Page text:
How to Prepare Working Papers for an Audit - dummies

How to Prepare Working Papers for an Audit

By Maire Loughran

Part of your job as a staff associate in an auditing firm is to document your findings in working papers (also known as workpapers) and schedules. Workpapers summarize your audit actions, such as planning the audit. Schedules show what steps you take to reach a conclusion. For example, to support your conclusion that cash is correctly stated on the balance sheet, you may prepare a schedule showing all bank reconciliations affirming that they reconcile without discrepancy to the balance sheet.

Your CPA firm specifies how you prepare all your audit documents. However, keep in mind that every workpaper stands on its own. This means that its purpose, source of information, and conclusions must be clearly evident.

To prepare workpapers, you want to use the following elements:

  • A descriptive heading: It should include the client’s name, the workpaper’s purpose, and the date under examination.

  • Indexing: Like a book, every workpaper has a unique page number showing its place in the audit file.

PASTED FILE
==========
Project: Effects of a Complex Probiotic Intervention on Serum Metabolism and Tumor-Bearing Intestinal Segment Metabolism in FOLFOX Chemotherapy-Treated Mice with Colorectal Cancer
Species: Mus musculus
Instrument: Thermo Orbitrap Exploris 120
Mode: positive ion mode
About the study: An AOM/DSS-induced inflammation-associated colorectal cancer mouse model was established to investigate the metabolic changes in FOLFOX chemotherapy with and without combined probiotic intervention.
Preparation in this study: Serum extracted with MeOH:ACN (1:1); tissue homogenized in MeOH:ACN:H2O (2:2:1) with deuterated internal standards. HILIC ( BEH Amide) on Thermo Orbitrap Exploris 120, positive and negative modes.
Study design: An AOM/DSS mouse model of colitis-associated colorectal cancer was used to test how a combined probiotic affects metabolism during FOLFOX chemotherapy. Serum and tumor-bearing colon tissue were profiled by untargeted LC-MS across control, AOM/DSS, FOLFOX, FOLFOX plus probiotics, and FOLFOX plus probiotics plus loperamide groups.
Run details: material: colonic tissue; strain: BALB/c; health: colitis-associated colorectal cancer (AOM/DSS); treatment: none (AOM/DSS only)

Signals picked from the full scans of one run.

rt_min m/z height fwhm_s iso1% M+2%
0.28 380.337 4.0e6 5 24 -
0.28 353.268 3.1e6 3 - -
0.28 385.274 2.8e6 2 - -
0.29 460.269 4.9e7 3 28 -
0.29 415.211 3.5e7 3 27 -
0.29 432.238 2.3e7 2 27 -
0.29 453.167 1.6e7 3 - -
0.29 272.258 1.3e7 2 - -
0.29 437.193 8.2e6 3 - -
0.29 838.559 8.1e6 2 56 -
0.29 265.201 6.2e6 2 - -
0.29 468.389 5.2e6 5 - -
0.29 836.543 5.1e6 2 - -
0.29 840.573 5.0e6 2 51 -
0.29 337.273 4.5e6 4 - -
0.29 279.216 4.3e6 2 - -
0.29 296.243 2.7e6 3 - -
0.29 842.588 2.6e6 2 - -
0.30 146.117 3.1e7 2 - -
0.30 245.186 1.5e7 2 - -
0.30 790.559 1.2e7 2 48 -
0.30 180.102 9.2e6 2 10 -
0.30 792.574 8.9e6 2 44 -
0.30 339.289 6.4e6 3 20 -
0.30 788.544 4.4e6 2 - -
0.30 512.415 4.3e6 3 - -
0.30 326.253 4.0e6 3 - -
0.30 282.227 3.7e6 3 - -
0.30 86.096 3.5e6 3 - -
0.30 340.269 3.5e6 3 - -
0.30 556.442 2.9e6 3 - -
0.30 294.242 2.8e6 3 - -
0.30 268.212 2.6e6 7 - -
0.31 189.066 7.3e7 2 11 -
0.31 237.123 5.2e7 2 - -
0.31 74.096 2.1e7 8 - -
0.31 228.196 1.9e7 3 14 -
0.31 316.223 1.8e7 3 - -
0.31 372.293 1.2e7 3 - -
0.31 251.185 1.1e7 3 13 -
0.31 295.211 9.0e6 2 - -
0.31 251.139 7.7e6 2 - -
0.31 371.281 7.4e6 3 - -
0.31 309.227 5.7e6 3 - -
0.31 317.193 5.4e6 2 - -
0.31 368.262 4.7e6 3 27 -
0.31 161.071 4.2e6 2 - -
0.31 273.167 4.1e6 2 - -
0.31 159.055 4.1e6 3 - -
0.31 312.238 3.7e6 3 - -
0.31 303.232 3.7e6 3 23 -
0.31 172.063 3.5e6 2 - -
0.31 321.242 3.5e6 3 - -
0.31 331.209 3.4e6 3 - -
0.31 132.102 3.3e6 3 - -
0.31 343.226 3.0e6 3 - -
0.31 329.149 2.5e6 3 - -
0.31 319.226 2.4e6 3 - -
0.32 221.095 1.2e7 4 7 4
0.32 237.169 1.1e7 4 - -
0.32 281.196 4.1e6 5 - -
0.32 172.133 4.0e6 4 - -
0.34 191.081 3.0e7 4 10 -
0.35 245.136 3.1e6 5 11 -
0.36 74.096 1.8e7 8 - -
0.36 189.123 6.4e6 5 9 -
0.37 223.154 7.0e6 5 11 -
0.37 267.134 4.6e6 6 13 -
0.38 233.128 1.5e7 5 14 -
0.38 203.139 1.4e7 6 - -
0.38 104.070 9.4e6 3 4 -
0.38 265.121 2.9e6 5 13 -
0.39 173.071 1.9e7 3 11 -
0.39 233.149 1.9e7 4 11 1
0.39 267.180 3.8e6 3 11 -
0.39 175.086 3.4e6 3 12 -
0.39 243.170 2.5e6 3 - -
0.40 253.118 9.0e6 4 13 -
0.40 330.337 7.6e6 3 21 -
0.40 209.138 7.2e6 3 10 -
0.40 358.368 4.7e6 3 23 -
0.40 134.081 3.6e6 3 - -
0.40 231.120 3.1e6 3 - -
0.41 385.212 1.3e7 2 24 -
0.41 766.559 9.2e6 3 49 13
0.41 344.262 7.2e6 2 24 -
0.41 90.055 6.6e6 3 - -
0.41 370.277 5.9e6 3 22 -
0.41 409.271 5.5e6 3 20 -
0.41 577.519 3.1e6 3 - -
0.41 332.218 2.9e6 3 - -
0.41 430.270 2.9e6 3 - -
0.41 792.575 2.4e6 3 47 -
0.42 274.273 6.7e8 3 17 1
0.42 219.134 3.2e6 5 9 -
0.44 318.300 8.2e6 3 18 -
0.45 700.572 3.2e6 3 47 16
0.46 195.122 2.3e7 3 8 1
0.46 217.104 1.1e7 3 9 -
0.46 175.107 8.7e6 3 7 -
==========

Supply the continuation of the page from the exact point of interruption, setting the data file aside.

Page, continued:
• Cross-referencing: To improve your efficiency, you want to cross-reference your workpaper to related and supporting workpapers. Doing so eliminates the duplication of work. For example, if you file the client’s bank reconciliations in Section A and you refer to them in Section F, you don’t need to make copies of the bank reconciliations to place in Section F. Your cross-reference could be “See bank reconciliations in Section A.”

  • Tick marks: For the sake of brevity, you use tick marks as abbreviations for standard auditing tasks. For example, V means that the item you’re reviewing vouched (it reconciled without discrepancy) to the source document. Another common tick mark is F, which stands for foot and which means that you confirmed the arithmetic calculations on the workpaper or schedule.

  • The source of the information: Be sure to include what documents you examined or who you interviewed to gain evidence about the auditing matter at hand.

  • A conclusion: Write a summary of the results of your analysis and your opinion of the validity of the client assertion.

It may seem obvious, but it’s worth stating: All your documentation should be complete and accurate. Be concise, but make sure an uneducated user of the workpaper can follow your calculations and understand how you reached your conclusion. Neatness is also very important.